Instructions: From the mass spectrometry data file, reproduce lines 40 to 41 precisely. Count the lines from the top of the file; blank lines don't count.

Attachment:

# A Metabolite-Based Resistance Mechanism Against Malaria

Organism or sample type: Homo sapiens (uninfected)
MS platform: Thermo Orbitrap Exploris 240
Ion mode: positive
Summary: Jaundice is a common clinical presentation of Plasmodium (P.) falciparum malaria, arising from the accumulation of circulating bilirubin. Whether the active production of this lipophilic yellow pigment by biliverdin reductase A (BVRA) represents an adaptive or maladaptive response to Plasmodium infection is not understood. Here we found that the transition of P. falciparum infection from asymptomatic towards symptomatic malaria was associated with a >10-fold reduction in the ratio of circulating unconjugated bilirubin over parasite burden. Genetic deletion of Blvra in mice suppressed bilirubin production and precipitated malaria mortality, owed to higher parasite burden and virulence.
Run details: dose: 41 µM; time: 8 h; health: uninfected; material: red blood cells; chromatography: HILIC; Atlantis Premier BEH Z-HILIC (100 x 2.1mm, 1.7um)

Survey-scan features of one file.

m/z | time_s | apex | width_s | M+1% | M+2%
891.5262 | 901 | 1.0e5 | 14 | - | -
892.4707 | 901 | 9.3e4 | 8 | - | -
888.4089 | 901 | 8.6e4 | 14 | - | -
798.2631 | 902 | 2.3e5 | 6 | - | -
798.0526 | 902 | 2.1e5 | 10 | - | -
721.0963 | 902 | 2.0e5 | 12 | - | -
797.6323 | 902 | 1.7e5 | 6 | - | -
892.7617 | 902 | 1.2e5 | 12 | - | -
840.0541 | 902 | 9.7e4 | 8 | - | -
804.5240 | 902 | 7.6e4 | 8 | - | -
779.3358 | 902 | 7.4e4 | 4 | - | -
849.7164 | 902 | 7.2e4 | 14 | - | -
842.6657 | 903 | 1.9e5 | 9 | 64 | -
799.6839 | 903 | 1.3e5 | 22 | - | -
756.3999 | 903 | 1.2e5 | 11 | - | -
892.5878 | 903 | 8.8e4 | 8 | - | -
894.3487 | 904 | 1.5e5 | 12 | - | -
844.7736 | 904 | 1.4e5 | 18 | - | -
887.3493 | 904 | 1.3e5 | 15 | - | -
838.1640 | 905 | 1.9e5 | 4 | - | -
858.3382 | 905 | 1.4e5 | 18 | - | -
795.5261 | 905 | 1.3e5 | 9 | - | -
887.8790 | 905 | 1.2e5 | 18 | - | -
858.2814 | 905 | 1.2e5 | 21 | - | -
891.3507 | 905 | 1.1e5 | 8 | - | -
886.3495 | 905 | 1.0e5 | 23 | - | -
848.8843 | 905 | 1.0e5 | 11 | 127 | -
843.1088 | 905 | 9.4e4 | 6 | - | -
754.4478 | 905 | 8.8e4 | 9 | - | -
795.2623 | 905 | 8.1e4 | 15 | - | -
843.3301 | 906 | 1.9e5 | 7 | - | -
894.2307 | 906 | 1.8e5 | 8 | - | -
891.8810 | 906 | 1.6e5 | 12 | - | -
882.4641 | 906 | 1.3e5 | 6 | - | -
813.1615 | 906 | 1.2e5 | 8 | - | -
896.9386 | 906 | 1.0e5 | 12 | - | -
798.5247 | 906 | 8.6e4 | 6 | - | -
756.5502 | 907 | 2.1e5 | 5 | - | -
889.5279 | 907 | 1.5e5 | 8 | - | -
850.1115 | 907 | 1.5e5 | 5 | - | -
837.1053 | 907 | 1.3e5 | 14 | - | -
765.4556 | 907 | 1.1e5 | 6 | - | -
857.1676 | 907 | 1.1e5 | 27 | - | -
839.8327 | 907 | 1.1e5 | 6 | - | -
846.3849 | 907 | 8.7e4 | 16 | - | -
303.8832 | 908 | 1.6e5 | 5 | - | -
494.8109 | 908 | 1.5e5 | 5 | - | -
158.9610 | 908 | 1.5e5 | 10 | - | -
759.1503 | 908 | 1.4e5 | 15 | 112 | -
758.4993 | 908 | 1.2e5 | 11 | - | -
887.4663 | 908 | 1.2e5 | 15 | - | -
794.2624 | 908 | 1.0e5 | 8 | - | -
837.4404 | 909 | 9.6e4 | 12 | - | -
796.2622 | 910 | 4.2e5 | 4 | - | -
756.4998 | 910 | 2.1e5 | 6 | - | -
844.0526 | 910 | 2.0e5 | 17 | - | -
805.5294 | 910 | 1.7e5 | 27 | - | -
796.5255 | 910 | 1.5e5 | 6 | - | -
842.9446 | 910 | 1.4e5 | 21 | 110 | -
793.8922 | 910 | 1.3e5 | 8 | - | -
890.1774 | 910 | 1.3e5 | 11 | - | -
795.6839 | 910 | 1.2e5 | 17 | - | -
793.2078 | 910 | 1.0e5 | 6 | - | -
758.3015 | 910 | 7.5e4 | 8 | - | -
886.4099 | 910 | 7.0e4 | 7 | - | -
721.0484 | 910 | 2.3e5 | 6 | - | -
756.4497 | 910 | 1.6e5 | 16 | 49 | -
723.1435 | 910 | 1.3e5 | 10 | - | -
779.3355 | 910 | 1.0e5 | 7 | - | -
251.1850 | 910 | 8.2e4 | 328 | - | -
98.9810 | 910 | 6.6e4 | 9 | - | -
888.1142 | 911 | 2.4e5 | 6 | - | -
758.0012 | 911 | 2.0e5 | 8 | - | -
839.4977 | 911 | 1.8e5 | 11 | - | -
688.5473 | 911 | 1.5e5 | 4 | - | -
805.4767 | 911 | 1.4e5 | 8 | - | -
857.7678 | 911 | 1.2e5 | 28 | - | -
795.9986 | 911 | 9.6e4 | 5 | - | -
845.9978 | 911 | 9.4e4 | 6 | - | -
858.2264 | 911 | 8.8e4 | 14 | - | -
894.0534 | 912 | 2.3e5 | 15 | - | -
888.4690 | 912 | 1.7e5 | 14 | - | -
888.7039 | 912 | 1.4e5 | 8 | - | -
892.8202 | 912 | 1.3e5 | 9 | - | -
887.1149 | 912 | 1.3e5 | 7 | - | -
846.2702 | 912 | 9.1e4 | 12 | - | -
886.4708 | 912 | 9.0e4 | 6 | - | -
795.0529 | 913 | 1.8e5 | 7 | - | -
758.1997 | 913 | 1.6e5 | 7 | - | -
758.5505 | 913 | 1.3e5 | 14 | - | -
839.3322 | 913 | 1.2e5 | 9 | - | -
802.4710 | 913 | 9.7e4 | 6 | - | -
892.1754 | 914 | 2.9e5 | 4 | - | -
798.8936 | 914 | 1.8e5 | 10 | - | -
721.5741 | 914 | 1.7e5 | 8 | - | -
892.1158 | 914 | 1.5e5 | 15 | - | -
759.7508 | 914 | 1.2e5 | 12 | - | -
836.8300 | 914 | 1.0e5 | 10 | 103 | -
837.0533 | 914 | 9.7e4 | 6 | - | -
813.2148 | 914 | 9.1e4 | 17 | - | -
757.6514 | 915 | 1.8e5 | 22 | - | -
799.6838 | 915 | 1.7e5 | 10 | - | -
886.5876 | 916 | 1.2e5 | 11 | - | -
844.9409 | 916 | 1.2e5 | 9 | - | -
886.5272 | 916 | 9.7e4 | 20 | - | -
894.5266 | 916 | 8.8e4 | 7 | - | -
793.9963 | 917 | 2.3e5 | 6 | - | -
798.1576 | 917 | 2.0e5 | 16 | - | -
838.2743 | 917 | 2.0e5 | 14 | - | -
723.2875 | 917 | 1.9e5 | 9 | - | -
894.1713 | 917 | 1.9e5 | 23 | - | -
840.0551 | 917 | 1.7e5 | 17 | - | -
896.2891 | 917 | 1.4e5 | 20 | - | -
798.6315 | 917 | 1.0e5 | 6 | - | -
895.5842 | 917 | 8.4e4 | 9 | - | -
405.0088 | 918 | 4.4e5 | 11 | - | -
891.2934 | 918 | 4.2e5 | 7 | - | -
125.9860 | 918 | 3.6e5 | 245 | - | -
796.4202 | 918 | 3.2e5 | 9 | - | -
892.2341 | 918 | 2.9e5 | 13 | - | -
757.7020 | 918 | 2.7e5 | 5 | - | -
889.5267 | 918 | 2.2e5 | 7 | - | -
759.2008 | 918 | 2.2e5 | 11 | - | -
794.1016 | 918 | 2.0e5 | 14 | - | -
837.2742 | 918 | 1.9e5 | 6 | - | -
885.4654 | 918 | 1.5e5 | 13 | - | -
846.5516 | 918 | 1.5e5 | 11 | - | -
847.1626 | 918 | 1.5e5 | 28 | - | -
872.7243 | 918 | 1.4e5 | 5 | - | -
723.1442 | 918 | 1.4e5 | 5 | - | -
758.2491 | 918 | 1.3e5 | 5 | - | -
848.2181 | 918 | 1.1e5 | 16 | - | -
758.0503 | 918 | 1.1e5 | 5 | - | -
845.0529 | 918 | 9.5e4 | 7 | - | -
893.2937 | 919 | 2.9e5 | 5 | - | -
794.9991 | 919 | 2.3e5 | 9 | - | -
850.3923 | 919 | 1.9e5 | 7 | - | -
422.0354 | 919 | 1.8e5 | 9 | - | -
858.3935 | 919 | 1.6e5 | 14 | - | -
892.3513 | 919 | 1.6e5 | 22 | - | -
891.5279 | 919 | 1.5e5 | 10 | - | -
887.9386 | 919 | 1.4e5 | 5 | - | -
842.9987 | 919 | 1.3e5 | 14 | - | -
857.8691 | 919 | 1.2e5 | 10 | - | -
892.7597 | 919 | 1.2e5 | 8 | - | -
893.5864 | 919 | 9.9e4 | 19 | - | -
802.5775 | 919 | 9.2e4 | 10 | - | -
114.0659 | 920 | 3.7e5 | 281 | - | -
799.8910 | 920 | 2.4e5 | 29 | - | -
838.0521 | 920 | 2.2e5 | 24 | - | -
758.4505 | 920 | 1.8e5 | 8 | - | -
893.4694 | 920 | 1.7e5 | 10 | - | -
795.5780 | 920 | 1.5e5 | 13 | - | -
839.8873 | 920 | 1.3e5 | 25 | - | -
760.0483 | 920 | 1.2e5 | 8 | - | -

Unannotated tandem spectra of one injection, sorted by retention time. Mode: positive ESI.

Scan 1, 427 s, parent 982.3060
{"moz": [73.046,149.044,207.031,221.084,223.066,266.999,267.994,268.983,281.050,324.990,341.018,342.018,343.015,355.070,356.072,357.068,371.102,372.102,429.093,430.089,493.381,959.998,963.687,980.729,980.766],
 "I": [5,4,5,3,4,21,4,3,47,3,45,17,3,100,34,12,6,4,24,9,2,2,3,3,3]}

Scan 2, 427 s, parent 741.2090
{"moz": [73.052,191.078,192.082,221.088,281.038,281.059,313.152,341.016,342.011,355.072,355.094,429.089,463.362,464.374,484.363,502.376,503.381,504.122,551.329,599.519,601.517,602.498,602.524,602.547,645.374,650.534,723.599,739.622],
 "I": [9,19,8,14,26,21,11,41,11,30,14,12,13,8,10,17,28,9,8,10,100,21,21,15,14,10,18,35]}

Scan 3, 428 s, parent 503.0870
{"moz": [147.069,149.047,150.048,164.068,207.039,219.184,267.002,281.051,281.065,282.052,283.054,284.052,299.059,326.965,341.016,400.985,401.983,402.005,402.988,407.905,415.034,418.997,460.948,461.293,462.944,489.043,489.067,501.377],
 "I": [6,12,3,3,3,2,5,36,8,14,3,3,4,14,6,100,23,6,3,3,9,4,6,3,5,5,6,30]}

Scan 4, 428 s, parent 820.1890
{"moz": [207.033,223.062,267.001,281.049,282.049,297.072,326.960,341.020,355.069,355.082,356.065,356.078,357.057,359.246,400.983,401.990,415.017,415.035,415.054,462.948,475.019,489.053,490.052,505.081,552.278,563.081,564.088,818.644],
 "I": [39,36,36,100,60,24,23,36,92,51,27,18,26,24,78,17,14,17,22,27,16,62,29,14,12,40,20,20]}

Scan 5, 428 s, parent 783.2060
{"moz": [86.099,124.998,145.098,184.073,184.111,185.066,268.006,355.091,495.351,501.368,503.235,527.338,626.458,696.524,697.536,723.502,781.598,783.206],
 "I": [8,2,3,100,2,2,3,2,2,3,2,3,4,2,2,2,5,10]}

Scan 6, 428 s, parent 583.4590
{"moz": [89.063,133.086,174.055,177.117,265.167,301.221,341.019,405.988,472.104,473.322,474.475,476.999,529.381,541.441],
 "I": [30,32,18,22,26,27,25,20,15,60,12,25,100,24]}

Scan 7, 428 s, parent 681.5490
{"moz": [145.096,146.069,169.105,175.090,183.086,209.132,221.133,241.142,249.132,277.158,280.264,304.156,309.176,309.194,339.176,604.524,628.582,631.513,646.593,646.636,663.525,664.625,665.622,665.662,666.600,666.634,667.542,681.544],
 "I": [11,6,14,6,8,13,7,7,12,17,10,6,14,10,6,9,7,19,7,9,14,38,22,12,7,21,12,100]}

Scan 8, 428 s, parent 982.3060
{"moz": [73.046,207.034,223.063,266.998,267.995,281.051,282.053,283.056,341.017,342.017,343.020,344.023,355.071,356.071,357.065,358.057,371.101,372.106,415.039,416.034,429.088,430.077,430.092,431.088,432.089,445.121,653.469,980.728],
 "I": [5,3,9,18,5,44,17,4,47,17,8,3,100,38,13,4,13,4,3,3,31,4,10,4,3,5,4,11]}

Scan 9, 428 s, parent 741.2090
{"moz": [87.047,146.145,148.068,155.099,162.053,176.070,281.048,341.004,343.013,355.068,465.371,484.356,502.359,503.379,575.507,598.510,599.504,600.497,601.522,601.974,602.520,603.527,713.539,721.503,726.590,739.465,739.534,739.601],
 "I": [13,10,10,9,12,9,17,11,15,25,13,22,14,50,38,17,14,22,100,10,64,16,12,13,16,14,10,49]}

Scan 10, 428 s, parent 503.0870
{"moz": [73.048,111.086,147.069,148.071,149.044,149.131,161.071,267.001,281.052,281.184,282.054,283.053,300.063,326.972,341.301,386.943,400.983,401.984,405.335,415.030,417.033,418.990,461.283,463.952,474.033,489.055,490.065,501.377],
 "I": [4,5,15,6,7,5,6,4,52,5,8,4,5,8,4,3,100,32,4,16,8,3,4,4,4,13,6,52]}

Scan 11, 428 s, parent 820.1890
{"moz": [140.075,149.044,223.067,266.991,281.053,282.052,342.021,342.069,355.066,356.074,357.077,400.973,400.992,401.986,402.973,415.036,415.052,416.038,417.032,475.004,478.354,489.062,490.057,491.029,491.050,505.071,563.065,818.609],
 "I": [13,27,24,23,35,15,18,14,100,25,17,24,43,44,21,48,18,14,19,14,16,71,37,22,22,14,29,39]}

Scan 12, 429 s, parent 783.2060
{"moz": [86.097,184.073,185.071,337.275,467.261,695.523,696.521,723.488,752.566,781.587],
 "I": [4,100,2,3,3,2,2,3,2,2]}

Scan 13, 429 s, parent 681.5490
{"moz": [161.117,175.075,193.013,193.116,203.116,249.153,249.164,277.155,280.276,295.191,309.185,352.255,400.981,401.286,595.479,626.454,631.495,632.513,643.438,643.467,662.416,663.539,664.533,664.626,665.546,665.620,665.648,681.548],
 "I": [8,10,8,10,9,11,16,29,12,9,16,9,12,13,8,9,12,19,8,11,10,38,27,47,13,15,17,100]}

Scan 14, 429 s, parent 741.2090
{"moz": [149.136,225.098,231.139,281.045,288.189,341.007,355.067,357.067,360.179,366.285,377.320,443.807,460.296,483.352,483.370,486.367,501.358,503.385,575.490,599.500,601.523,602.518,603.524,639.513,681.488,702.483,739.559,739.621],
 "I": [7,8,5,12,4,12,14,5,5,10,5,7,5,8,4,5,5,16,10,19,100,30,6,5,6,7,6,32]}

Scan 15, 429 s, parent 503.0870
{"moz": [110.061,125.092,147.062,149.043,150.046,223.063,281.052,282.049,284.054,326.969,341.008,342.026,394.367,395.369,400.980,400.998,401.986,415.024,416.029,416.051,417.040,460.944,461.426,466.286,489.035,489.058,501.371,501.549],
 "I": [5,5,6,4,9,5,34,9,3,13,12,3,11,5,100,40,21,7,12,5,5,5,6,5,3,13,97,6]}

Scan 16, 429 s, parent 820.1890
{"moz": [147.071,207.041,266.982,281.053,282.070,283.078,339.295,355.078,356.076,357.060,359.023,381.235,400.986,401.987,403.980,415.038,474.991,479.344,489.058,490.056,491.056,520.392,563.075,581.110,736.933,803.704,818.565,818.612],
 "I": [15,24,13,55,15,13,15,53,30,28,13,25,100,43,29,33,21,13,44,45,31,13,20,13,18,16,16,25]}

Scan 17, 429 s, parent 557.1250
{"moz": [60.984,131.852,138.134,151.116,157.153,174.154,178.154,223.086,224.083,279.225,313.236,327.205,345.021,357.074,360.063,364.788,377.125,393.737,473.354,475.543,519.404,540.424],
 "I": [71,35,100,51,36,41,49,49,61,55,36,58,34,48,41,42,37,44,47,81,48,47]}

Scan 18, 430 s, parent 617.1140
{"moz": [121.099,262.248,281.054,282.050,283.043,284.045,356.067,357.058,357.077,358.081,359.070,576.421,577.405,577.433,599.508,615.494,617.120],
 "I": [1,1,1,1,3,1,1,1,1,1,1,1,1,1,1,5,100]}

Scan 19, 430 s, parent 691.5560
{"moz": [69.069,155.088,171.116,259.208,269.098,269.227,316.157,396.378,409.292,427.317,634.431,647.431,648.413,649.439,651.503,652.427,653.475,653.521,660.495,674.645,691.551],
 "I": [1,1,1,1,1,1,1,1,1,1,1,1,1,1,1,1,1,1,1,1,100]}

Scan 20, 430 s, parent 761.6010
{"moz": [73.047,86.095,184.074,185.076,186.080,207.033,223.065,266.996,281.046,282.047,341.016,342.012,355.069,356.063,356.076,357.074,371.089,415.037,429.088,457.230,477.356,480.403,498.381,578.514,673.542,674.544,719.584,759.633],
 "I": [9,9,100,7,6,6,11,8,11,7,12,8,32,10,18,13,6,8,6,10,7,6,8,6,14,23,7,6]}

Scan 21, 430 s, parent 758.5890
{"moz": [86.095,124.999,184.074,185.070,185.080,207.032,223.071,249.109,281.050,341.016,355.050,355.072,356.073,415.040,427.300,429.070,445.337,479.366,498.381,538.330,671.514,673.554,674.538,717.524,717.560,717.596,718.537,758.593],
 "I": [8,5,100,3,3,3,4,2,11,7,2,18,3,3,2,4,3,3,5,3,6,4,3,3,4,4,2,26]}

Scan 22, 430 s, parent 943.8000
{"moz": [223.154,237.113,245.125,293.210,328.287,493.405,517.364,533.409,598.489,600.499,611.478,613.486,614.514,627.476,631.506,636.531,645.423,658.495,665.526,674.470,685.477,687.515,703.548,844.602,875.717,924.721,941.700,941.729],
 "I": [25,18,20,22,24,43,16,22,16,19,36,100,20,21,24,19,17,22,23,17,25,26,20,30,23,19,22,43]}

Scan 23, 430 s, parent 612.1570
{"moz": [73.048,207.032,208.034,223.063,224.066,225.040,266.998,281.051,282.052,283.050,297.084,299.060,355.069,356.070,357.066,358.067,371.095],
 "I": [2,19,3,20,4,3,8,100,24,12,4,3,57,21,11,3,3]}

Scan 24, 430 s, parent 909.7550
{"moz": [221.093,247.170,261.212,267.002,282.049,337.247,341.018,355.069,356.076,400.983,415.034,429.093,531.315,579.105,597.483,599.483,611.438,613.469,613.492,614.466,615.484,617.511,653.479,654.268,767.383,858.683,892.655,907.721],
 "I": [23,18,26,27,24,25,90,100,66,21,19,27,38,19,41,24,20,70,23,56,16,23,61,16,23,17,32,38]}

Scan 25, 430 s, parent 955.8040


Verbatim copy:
894.2307 | 906 | 1.8e5 | 8 | - | -
891.8810 | 906 | 1.6e5 | 12 | - | -